That our cats never do the hairball hack on the linoleum is surely proof that they’ve all been carefully trained by someone other than us. (And you thought cats couldn’t be trained. Ha!). Ah yes, there it is…right there in chapter one of the Cat’s Handbook on How to Annoy Your Human.

Now, you might think it’s funny that, some years back, some unknown person declared the last Friday in April to be National Hairball Awareness Day. I would chuckle right along with you, except that hairballs are really no laughing matter. Aside from the carpet cleanup and the likelihood that sooner or later, you’re going to “find” a hairball with your bare foot, frequent hairballs could be a sign of trouble with your cat’s digestive system.

How frequent is too frequent? That depends upon who you ask. Some say even one hairball is one too many. For me, more than one every few months per cat would cause me to take a much more proactive approach. While I’m not sure you can ever completely eliminate hairballs, there are some things you can do to greatly minimize them (more on that later).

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Training Advice for Aggressive Small Dogs

By Langley Cornwell

A friend of mine has a long-haired Chihuahua mix named Mimi, and the two are inseparable; this dog goes everywhere with her. Most of the time, Mimi is a friendly bundle of personality, happy to greet anybody who wants to say hello. But when another dog is in the vicinity, Mimi goes crazy. She challenges every dog that crosses her path.

I have medium-sized dogs and one of mine acts the same way, so I’m not saying aggressive behavior towards other dogs is a size-specific issue. However, we’ve all heard of fearless small dogs that challenge large-breed dogs with reckless abandon. What causes this type of behavior?

The majority of experts believe this small-dog attitude is a combined result of nurture and nature. In other words, Mimi and other fearless small dogs have learned this behavior through interactions with their humans and the outside world.

People relate to small breed dogs differently than they relate to larger dogs. For example, when my friend walks Mimi and she barks or show dominance towards another dog, the other dog owner may giggle or say something like “that’s cute.” I can guarantee that if the aggressive, barking dog was a larger breed, say a German Shepherd or a Rottweiler, nobody would be smiling.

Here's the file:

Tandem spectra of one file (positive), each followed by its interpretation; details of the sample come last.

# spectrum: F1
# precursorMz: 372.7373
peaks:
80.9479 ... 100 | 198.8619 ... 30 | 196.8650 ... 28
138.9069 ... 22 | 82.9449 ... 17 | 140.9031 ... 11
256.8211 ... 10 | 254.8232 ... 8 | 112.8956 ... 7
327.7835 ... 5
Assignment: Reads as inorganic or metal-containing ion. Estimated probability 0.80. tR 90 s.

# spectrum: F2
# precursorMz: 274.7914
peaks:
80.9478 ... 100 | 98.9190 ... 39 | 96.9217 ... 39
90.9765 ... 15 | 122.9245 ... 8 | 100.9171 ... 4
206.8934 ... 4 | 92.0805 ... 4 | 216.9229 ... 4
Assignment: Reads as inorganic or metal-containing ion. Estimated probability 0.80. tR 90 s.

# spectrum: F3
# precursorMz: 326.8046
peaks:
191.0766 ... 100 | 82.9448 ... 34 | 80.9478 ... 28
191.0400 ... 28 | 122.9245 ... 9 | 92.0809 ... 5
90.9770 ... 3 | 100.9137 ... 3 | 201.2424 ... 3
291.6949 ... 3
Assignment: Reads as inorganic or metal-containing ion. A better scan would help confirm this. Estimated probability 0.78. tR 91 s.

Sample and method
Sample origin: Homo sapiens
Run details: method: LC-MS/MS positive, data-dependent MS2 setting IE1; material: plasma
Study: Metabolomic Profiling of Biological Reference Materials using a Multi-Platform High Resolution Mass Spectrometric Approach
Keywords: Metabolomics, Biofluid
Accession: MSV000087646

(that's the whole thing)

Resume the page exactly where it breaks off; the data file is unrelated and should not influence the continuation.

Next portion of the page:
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Rescue Kitty in Kuwait Thrives on CANIDAE

By Julia Williams

Nowadays, online shopping has made it possible for people in nearly any country to feed their pets premium quality food like CANIDAE. We recently received a delightful story from Walter, an American who is currently living in Kuwait.

Walter has a pretty kitty named Pilly, who was just an itty bitty stray when she was rescued from the streets of Kuwait. Now she lives a great life, eating nutritious food and being spoiled by a man who clearly adores her. Wouldn’t it be great if every kitty in every city worldwide had such a wonderful life?

We loved Walter’s story about Pilly, and thought you might enjoy it also.

From Walter: “I have been living and working in Kuwait at an American military base since August of 2005. I got the cat when my coworker had to leave Kuwait. He found her when she was 2 weeks old and crossing a busy street by herself, and it was 110 degrees. She is about 2 1/2 yrs old now, and she is my boss. I am the pet in this household!

My cat’s name is Pilly. Let me explain. I have maids from India; the company pays for them, so I say OK. Anyway, I showed the maids a tiger on the TV when I was watching NatGeo. I told them that in English, it’s called a tiger. They told me that in their language, Telegu, it’s poolly.
Months later, I had the cat given to me and when the maids came into my place in the morning, I said ‘Look, a poolly!’ My cat was about 6 weeks old at the time. She was still very tiny, and I fed her with a baby bottle. The maids laughed and said ‘No, poolly means big cat and pilly means small cat.’ So I decided to call my cat Pilly, and my maids do, too.

I was feeding her another brand, but she got fat and wasn’t very healthy. I bought a bag of the CANIDAE Grain Free PURE Sea with Fresh Salmon food for Pilly. She loves it! Plus, she has lost some weight and she acts differently – she acts HEALTHY! She also looks very healthy! Now she is beautiful. Thank you, and my cat thanks you.

Pilly loves to sit and watch the happenings down below from the balcony, where she has a prime viewing spot next to her feeder filled with CANIDAE.”


Thank you, Walter, for sending us such a cute story about your beloved cat. Pilly is adorable, and we’re so glad you rescued her — and that she rescued you right back!

Read more articles by Julia Williams